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Andray Platonov, SOUL

Information and Questions for Reading

Andrey Platonov (1899-1951) is an extremely interesting Russian author, and one who was neglected in the Soviet period due to his heterodox ideas and resolutely NON-Socialist Realist style. Robert Chandler, who has translated a lot of Platonov, gives a wonderfully detailed introduction to this volume - all you ever wanted to know about Platonov! - so I'll assume that you'll ask me if you have any questions. I would just draw your attention to Platonov's social class (he was a worker - the favored class, or supposedly favored, in the Soviet period), technical education, and lack of previous acquaintance with Central Asia. As Chandler's introduction demonstrates, there was quite a bit of ambient stereotype about Central Asia in the early Soviet period - remember that this is not the Caucasus, but regions to the East of it. On the other hand, Platonov did travel to Central Asia, twice, though his vision of the place shows us that he was looking through particular lenses of his own.

I already mentioned that the word "Dzhan," which means "soul," is one that many Russians of Platonov's era knew from its use in popular culture during the pre-Revolutionary period (not the particular "self-Orientalizing" things I gave you to read, but similar ones).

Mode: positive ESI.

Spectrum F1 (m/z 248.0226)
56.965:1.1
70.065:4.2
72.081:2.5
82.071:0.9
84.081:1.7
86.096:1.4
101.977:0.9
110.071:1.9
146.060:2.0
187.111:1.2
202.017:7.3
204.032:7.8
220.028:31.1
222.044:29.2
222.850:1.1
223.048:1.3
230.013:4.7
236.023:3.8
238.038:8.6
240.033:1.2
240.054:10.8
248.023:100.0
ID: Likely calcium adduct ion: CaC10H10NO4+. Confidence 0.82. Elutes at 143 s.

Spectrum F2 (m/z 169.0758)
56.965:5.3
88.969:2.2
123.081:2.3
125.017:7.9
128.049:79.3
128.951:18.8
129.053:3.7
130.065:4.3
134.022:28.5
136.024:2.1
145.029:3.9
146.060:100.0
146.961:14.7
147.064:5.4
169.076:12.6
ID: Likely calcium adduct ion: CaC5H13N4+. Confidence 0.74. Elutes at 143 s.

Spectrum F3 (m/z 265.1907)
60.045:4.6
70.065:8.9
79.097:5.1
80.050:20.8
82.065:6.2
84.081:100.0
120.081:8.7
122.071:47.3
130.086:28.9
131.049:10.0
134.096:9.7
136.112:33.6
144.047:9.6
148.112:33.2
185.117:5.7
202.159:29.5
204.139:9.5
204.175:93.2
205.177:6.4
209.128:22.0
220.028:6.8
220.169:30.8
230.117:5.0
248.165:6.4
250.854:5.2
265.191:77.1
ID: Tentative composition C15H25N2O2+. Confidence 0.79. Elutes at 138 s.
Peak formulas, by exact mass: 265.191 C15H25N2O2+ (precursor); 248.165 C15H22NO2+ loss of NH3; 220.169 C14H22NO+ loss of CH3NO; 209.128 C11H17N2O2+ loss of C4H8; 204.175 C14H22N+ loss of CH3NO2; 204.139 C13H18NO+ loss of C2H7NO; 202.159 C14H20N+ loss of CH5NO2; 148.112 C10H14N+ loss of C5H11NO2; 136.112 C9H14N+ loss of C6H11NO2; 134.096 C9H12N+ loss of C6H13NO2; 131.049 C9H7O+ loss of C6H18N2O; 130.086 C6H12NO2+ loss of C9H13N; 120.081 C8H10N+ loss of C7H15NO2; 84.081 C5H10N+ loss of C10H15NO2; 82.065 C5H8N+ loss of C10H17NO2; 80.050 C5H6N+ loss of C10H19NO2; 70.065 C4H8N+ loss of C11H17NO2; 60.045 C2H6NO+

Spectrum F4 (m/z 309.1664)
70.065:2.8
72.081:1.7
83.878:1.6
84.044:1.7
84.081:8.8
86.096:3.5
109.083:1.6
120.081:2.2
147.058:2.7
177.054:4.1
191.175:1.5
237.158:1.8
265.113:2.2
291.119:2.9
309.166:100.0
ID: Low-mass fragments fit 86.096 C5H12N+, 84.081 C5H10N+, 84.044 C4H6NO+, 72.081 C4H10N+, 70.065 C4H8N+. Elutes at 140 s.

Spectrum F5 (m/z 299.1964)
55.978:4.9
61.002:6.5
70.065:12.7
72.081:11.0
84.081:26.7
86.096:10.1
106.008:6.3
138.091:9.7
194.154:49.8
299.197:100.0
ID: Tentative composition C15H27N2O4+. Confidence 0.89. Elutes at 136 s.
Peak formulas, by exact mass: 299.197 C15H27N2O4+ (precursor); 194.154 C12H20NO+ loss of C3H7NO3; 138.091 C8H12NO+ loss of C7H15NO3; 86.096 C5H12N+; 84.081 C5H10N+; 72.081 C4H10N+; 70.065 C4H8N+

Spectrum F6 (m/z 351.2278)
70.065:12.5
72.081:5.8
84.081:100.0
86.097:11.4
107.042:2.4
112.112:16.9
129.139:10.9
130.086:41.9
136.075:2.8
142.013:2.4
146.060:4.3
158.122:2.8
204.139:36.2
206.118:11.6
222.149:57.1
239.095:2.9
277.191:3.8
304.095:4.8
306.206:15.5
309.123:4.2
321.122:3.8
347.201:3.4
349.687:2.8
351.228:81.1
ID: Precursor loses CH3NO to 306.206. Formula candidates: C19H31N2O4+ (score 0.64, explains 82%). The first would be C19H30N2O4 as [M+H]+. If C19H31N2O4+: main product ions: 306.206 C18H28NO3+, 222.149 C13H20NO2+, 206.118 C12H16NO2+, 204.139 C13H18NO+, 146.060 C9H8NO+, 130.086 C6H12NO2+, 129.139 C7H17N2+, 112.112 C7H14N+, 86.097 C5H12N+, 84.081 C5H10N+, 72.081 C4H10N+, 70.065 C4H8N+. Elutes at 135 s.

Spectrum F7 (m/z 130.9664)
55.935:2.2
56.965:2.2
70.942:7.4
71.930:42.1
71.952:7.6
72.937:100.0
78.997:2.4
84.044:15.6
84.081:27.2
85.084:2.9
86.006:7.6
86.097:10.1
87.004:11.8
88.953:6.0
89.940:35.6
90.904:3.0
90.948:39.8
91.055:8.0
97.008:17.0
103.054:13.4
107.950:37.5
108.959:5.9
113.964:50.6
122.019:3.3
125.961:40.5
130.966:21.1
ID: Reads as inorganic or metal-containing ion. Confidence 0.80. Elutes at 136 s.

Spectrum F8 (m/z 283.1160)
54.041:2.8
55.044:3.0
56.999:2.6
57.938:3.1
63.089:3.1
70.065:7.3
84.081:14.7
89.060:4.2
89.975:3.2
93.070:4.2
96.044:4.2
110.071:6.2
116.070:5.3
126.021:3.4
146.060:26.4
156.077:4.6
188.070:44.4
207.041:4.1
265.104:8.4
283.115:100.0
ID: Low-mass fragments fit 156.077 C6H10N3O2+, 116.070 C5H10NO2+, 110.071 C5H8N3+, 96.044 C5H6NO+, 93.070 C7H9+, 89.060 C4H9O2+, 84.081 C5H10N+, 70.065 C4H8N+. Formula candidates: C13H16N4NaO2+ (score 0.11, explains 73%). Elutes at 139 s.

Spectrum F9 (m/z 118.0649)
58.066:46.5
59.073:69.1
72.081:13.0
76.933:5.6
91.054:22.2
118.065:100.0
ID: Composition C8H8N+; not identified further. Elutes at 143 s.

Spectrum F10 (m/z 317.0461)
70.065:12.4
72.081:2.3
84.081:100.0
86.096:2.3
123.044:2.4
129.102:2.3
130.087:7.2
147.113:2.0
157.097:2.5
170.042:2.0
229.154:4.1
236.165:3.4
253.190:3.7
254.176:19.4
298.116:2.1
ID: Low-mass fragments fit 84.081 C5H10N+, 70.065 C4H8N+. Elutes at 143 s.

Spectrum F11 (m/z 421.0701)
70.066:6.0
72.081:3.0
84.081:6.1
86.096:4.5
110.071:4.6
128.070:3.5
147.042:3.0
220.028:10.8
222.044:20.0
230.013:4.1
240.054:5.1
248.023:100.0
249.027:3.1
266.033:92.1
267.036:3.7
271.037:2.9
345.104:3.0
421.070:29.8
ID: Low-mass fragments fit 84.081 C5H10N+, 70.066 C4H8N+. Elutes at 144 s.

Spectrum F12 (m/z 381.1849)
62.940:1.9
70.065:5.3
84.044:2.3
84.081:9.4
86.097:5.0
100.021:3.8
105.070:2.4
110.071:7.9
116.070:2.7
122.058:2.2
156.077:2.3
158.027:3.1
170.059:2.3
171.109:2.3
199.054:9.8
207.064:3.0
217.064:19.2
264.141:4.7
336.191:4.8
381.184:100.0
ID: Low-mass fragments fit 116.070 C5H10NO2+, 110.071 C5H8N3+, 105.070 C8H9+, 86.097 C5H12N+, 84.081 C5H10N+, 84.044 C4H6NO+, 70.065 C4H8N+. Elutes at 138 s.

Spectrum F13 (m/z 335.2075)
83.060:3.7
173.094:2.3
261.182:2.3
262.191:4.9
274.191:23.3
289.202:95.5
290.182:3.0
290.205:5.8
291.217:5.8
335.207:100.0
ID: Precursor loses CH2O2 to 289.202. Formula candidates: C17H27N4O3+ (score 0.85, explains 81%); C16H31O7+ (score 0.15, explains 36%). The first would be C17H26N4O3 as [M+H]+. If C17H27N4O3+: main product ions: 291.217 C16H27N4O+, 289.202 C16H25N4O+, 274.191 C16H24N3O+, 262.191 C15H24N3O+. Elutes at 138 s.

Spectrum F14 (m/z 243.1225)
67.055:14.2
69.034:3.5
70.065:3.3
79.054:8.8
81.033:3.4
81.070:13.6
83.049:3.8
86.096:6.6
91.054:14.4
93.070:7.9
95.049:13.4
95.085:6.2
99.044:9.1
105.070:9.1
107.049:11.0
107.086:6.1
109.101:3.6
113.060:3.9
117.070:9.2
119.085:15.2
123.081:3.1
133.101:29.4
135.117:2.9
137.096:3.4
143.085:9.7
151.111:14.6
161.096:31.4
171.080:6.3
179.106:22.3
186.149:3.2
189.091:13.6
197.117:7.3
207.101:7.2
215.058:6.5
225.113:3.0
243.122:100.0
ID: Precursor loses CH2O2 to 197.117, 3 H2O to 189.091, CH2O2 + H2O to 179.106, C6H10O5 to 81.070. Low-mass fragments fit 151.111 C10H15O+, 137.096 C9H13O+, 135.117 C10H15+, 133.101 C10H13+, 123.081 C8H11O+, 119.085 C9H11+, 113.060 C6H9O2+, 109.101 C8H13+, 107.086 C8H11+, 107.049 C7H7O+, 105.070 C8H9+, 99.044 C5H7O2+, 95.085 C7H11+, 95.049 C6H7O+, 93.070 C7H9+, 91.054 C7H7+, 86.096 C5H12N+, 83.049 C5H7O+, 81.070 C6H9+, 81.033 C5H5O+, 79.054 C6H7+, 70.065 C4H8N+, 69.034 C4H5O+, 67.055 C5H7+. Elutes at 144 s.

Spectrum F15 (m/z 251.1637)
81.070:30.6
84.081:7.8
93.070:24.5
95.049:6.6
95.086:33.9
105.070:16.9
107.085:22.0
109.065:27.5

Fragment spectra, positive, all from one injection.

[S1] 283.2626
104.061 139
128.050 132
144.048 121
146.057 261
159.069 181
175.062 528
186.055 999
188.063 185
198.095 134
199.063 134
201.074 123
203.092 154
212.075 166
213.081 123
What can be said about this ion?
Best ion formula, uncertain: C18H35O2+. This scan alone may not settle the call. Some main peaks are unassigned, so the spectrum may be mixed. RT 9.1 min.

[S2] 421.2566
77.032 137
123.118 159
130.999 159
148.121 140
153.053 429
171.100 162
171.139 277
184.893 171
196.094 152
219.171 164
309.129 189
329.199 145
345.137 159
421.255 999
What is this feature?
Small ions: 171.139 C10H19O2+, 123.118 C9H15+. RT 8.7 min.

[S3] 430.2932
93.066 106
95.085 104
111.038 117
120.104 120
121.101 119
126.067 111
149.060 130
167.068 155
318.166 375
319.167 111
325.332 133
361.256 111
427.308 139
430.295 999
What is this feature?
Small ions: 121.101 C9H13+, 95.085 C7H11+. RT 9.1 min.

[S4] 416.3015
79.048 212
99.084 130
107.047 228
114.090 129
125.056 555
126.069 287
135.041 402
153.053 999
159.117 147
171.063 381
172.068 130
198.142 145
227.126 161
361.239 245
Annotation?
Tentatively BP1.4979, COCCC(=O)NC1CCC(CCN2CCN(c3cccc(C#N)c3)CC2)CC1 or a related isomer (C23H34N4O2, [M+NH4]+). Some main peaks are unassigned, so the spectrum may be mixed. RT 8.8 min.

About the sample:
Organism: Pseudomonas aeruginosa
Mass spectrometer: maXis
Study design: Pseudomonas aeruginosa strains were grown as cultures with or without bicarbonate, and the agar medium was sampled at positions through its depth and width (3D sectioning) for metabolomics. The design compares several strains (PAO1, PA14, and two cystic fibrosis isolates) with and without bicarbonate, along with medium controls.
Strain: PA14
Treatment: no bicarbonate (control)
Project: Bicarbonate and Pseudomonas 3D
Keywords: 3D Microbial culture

Questions for Reading Platonov's Soul:

1. Platonov and Tynyanov are both Russians with no family tradition of Islam, or living near Muslims. How do their depictions of Muslims differ from those of Lermontov and Bestuzhev-Marlinskii, who had been in the Caucasus (and perhaps had become kunaks of residents there)?

2. And how do the majority Muslim regions of Persia (Iran) and Central Asia compare, in these depictions, to the Caucasus?

3. How Muslim are Platonov's Dzhan people? How does their religious behavior or observation compare to what we see in Tolstoy's Hadji-Murat?

4. What do you make of the role of sex in the narrative? (Is this perhaps Platonov imposing his own concerns on the local culture?)

5. Chagataev, our hero, turns out to have a Russian father. What does that suggest about the relationship of Russia and Central Asia?

6. ...And yet "Chagataev" does not sound like a Russian name, but like a Russified Tatar name.

7. What is the role of the natural environment in "Soul," and how do the characters interact with it, both when they are giving up in despair and when they are making progress towards a better future?